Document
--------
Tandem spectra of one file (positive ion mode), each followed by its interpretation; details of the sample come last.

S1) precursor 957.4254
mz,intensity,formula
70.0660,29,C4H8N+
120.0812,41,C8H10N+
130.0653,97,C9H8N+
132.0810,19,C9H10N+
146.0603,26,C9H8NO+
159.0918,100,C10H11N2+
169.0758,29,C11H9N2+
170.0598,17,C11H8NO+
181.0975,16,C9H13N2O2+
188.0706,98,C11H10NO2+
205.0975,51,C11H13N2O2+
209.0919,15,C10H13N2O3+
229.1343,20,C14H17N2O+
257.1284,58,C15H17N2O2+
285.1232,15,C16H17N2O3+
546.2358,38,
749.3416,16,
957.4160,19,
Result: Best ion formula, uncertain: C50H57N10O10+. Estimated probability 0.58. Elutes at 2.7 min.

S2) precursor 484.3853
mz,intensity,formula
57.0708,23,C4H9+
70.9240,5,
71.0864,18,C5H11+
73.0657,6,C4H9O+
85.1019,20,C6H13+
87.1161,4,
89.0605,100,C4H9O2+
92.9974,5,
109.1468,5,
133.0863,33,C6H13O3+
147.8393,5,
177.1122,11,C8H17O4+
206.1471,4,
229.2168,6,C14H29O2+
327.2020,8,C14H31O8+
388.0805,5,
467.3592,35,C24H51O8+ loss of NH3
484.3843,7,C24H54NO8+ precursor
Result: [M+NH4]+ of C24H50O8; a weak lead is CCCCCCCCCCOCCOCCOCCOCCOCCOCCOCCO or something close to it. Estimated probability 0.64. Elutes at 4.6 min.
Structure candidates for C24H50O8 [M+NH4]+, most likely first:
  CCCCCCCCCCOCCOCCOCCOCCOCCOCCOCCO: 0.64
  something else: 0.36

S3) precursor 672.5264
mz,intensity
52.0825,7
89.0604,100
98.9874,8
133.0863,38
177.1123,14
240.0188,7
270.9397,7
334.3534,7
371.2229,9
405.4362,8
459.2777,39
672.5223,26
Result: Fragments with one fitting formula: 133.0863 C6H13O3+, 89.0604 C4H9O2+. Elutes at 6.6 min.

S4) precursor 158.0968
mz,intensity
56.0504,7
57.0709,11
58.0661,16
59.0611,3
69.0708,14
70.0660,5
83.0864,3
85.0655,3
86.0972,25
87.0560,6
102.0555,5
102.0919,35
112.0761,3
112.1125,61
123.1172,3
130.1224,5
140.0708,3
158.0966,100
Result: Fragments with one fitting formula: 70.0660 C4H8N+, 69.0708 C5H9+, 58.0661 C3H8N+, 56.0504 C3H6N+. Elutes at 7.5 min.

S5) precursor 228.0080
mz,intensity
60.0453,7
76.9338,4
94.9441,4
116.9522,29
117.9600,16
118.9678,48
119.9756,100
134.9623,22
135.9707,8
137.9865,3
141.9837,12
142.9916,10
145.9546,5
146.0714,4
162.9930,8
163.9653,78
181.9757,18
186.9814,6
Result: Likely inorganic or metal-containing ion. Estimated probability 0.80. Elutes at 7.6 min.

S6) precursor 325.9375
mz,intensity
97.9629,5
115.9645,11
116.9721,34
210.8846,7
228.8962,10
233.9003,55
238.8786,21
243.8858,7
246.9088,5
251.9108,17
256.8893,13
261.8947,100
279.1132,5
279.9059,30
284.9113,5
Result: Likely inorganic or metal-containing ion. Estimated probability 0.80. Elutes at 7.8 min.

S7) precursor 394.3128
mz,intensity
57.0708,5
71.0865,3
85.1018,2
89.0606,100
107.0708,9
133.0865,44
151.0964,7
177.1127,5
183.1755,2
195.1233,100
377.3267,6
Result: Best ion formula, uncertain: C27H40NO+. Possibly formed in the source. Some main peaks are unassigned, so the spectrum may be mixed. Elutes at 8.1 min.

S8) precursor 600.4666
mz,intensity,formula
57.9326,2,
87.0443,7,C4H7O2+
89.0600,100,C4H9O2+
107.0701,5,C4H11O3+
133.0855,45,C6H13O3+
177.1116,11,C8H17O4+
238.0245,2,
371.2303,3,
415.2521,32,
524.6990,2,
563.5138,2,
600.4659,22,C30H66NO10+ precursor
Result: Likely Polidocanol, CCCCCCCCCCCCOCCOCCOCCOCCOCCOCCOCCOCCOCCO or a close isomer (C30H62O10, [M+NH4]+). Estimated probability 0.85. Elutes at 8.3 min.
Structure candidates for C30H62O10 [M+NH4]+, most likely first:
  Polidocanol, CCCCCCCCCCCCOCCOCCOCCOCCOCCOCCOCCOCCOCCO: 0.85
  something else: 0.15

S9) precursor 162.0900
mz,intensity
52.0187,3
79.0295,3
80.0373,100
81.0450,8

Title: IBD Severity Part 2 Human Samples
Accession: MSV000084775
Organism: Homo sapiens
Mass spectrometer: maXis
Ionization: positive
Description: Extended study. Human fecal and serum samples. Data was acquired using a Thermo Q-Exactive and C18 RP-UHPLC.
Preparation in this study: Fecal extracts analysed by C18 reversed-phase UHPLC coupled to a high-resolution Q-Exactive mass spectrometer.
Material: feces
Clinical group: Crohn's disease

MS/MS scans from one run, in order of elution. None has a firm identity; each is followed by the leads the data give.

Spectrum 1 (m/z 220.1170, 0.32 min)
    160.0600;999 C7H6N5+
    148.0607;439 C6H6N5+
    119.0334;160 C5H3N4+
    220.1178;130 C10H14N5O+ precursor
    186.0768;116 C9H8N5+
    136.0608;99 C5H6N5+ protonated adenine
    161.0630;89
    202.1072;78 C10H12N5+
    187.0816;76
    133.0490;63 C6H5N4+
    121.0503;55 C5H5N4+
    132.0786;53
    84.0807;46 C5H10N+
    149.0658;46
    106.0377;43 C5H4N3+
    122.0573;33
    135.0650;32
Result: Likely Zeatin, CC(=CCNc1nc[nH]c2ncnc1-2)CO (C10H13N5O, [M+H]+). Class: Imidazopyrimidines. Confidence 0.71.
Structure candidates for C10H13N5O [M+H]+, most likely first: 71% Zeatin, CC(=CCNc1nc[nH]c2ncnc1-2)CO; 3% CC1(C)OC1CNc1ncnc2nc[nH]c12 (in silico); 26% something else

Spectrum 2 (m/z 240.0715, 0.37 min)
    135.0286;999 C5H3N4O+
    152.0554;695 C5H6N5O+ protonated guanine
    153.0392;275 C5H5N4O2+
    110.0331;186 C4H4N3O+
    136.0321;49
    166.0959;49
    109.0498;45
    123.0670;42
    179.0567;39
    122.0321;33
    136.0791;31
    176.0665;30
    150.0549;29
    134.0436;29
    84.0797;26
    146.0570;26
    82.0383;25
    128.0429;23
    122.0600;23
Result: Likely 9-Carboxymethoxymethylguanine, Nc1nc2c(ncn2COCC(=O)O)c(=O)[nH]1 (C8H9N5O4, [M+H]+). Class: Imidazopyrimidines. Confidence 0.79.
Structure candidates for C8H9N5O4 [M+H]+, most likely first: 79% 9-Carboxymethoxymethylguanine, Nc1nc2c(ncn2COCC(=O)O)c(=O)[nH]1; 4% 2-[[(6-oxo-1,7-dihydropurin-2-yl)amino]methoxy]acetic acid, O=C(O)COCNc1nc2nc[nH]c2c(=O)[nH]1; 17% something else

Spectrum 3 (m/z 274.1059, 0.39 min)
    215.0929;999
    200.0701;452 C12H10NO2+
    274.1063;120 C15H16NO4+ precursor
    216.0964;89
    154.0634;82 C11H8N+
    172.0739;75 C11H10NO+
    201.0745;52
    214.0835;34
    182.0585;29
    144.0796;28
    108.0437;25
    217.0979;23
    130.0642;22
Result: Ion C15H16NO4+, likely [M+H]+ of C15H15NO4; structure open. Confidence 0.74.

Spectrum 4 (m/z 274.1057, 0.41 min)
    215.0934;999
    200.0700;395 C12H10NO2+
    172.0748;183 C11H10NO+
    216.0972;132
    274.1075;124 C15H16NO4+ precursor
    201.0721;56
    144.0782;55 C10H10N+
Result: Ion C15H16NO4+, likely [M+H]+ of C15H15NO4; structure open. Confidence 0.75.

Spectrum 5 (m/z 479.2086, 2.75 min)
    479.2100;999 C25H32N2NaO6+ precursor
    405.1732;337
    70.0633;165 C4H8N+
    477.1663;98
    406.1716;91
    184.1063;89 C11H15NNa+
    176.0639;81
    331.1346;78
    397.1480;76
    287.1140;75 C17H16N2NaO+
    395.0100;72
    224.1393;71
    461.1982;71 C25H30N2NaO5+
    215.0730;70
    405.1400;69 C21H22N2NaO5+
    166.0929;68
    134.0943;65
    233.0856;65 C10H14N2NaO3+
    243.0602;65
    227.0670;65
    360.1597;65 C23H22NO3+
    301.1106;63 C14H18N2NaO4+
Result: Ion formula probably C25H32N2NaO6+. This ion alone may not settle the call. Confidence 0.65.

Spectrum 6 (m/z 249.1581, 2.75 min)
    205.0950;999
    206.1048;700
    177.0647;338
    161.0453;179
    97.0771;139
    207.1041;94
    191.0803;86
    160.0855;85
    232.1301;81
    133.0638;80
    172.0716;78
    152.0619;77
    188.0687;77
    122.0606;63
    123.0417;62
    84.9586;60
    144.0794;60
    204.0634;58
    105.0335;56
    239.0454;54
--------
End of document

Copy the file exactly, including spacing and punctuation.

Tandem spectra of one file (positive ion mode), each followed by its interpretation; details of the sample come last.

S1) precursor 957.4254
mz,intensity,formula
70.0660,29,C4H8N+
120.0812,41,C8H10N+
130.0653,97,C9H8N+
132.0810,19,C9H10N+
146.0603,26,C9H8NO+
159.0918,100,C10H11N2+
169.0758,29,C11H9N2+
170.0598,17,C11H8NO+
181.0975,16,C9H13N2O2+
188.0706,98,C11H10NO2+
205.0975,51,C11H13N2O2+
209.0919,15,C10H13N2O3+
229.1343,20,C14H17N2O+
257.1284,58,C15H17N2O2+
285.1232,15,C16H17N2O3+
546.2358,38,
749.3416,16,
957.4160,19,
Result: Best ion formula, uncertain: C50H57N10O10+. Estimated probability 0.58. Elutes at 2.7 min.

S2) precursor 484.3853
mz,intensity,formula
57.0708,23,C4H9+
70.9240,5,
71.0864,18,C5H11+
73.0657,6,C4H9O+
85.1019,20,C6H13+
87.1161,4,
89.0605,100,C4H9O2+
92.9974,5,
109.1468,5,
133.0863,33,C6H13O3+
147.8393,5,
177.1122,11,C8H17O4+
206.1471,4,
229.2168,6,C14H29O2+
327.2020,8,C14H31O8+
388.0805,5,
467.3592,35,C24H51O8+ loss of NH3
484.3843,7,C24H54NO8+ precursor
Result: [M+NH4]+ of C24H50O8; a weak lead is CCCCCCCCCCOCCOCCOCCOCCOCCOCCOCCO or something close to it. Estimated probability 0.64. Elutes at 4.6 min.
Structure candidates for C24H50O8 [M+NH4]+, most likely first:
  CCCCCCCCCCOCCOCCOCCOCCOCCOCCOCCO: 0.64
  something else: 0.36

S3) precursor 672.5264
mz,intensity
52.0825,7
89.0604,100
98.9874,8
133.0863,38
177.1123,14
240.0188,7
270.9397,7
334.3534,7
371.2229,9
405.4362,8
459.2777,39
672.5223,26
Result: Fragments with one fitting formula: 133.0863 C6H13O3+, 89.0604 C4H9O2+. Elutes at 6.6 min.

S4) precursor 158.0968
mz,intensity
56.0504,7
57.0709,11
58.0661,16
59.0611,3
69.0708,14
70.0660,5
83.0864,3
85.0655,3
86.0972,25
87.0560,6
102.0555,5
102.0919,35
112.0761,3
112.1125,61
123.1172,3
130.1224,5
140.0708,3
158.0966,100
Result: Fragments with one fitting formula: 70.0660 C4H8N+, 69.0708 C5H9+, 58.0661 C3H8N+, 56.0504 C3H6N+. Elutes at 7.5 min.

S5) precursor 228.0080
mz,intensity
60.0453,7
76.9338,4
94.9441,4
116.9522,29
117.9600,16
118.9678,48
119.9756,100
134.9623,22
135.9707,8
137.9865,3
141.9837,12
142.9916,10
145.9546,5
146.0714,4
162.9930,8
163.9653,78
181.9757,18
186.9814,6
Result: Likely inorganic or metal-containing ion. Estimated probability 0.80. Elutes at 7.6 min.

S6) precursor 325.9375
mz,intensity
97.9629,5
115.9645,11
116.9721,34
210.8846,7
228.8962,10
233.9003,55
238.8786,21
243.8858,7
246.9088,5
251.9108,17
256.8893,13
261.8947,100
279.1132,5
279.9059,30
284.9113,5
Result: Likely inorganic or metal-containing ion. Estimated probability 0.80. Elutes at 7.8 min.

S7) precursor 394.3128
mz,intensity
57.0708,5
71.0865,3
85.1018,2
89.0606,100
107.0708,9
133.0865,44
151.0964,7
177.1127,5
183.1755,2
195.1233,100
377.3267,6
Result: Best ion formula, uncertain: C27H40NO+. Possibly formed in the source. Some main peaks are unassigned, so the spectrum may be mixed. Elutes at 8.1 min.

S8) precursor 600.4666
mz,intensity,formula
57.9326,2,
87.0443,7,C4H7O2+
89.0600,100,C4H9O2+
107.0701,5,C4H11O3+
133.0855,45,C6H13O3+
177.1116,11,C8H17O4+
238.0245,2,
371.2303,3,
415.2521,32,
524.6990,2,
563.5138,2,
600.4659,22,C30H66NO10+ precursor
Result: Likely Polidocanol, CCCCCCCCCCCCOCCOCCOCCOCCOCCOCCOCCOCCOCCO or a close isomer (C30H62O10, [M+NH4]+). Estimated probability 0.85. Elutes at 8.3 min.
Structure candidates for C30H62O10 [M+NH4]+, most likely first:
  Polidocanol, CCCCCCCCCCCCOCCOCCOCCOCCOCCOCCOCCOCCOCCO: 0.85
  something else: 0.15

S9) precursor 162.0900
mz,intensity
52.0187,3
79.0295,3
80.0373,100
81.0450,8

Title: IBD Severity Part 2 Human Samples
Accession: MSV000084775
Organism: Homo sapiens
Mass spectrometer: maXis
Ionization: positive
Description: Extended study. Human fecal and serum samples. Data was acquired using a Thermo Q-Exactive and C18 RP-UHPLC.
Preparation in this study: Fecal extracts analysed by C18 reversed-phase UHPLC coupled to a high-resolution Q-Exactive mass spectrometer.
Material: feces
Clinical group: Crohn's disease

MS/MS scans from one run, in order of elution. None has a firm identity; each is followed by the leads the data give.

Spectrum 1 (m/z 220.1170, 0.32 min)
    160.0600;999 C7H6N5+
    148.0607;439 C6H6N5+
    119.0334;160 C5H3N4+
    220.1178;130 C10H14N5O+ precursor
    186.0768;116 C9H8N5+
    136.0608;99 C5H6N5+ protonated adenine
    161.0630;89
    202.1072;78 C10H12N5+
    187.0816;76
    133.0490;63 C6H5N4+
    121.0503;55 C5H5N4+
    132.0786;53
    84.0807;46 C5H10N+
    149.0658;46
    106.0377;43 C5H4N3+
    122.0573;33
    135.0650;32
Result: Likely Zeatin, CC(=CCNc1nc[nH]c2ncnc1-2)CO (C10H13N5O, [M+H]+). Class: Imidazopyrimidines. Confidence 0.71.
Structure candidates for C10H13N5O [M+H]+, most likely first: 71% Zeatin, CC(=CCNc1nc[nH]c2ncnc1-2)CO; 3% CC1(C)OC1CNc1ncnc2nc[nH]c12 (in silico); 26% something else

Spectrum 2 (m/z 240.0715, 0.37 min)
    135.0286;999 C5H3N4O+
    152.0554;695 C5H6N5O+ protonated guanine
    153.0392;275 C5H5N4O2+
    110.0331;186 C4H4N3O+
    136.0321;49
    166.0959;49
    109.0498;45
    123.0670;42
    179.0567;39
    122.0321;33
    136.0791;31
    176.0665;30
    150.0549;29
    134.0436;29
    84.0797;26
    146.0570;26
    82.0383;25
    128.0429;23
    122.0600;23
Result: Likely 9-Carboxymethoxymethylguanine, Nc1nc2c(ncn2COCC(=O)O)c(=O)[nH]1 (C8H9N5O4, [M+H]+). Class: Imidazopyrimidines. Confidence 0.79.
Structure candidates for C8H9N5O4 [M+H]+, most likely first: 79% 9-Carboxymethoxymethylguanine, Nc1nc2c(ncn2COCC(=O)O)c(=O)[nH]1; 4% 2-[[(6-oxo-1,7-dihydropurin-2-yl)amino]methoxy]acetic acid, O=C(O)COCNc1nc2nc[nH]c2c(=O)[nH]1; 17% something else

Spectrum 3 (m/z 274.1059, 0.39 min)
    215.0929;999
    200.0701;452 C12H10NO2+
    274.1063;120 C15H16NO4+ precursor
    216.0964;89
    154.0634;82 C11H8N+
    172.0739;75 C11H10NO+
    201.0745;52
    214.0835;34
    182.0585;29
    144.0796;28
    108.0437;25
    217.0979;23
    130.0642;22
Result: Ion C15H16NO4+, likely [M+H]+ of C15H15NO4; structure open. Confidence 0.74.

Spectrum 4 (m/z 274.1057, 0.41 min)
    215.0934;999
    200.0700;395 C12H10NO2+
    172.0748;183 C11H10NO+
    216.0972;132
    274.1075;124 C15H16NO4+ precursor
    201.0721;56
    144.0782;55 C10H10N+
Result: Ion C15H16NO4+, likely [M+H]+ of C15H15NO4; structure open. Confidence 0.75.

Spectrum 5 (m/z 479.2086, 2.75 min)
    479.2100;999 C25H32N2NaO6+ precursor
    405.1732;337
    70.0633;165 C4H8N+
    477.1663;98
    406.1716;91
    184.1063;89 C11H15NNa+
    176.0639;81
    331.1346;78
    397.1480;76
    287.1140;75 C17H16N2NaO+
    395.0100;72
    224.1393;71
    461.1982;71 C25H30N2NaO5+
    215.0730;70
    405.1400;69 C21H22N2NaO5+
    166.0929;68
    134.0943;65
    233.0856;65 C10H14N2NaO3+
    243.0602;65
    227.0670;65
    360.1597;65 C23H22NO3+
    301.1106;63 C14H18N2NaO4+
Result: Ion formula probably C25H32N2NaO6+. This ion alone may not settle the call. Confidence 0.65.

Spectrum 6 (m/z 249.1581, 2.75 min)
    205.0950;999
    206.1048;700
    177.0647;338
    161.0453;179
    97.0771;139
    207.1041;94
    191.0803;86
    160.0855;85
    232.1301;81
    133.0638;80
    172.0716;78
    152.0619;77
    188.0687;77
    122.0606;63
    123.0417;62
    84.9586;60
    144.0794;60
    204.0634;58
    105.0335;56
    239.0454;54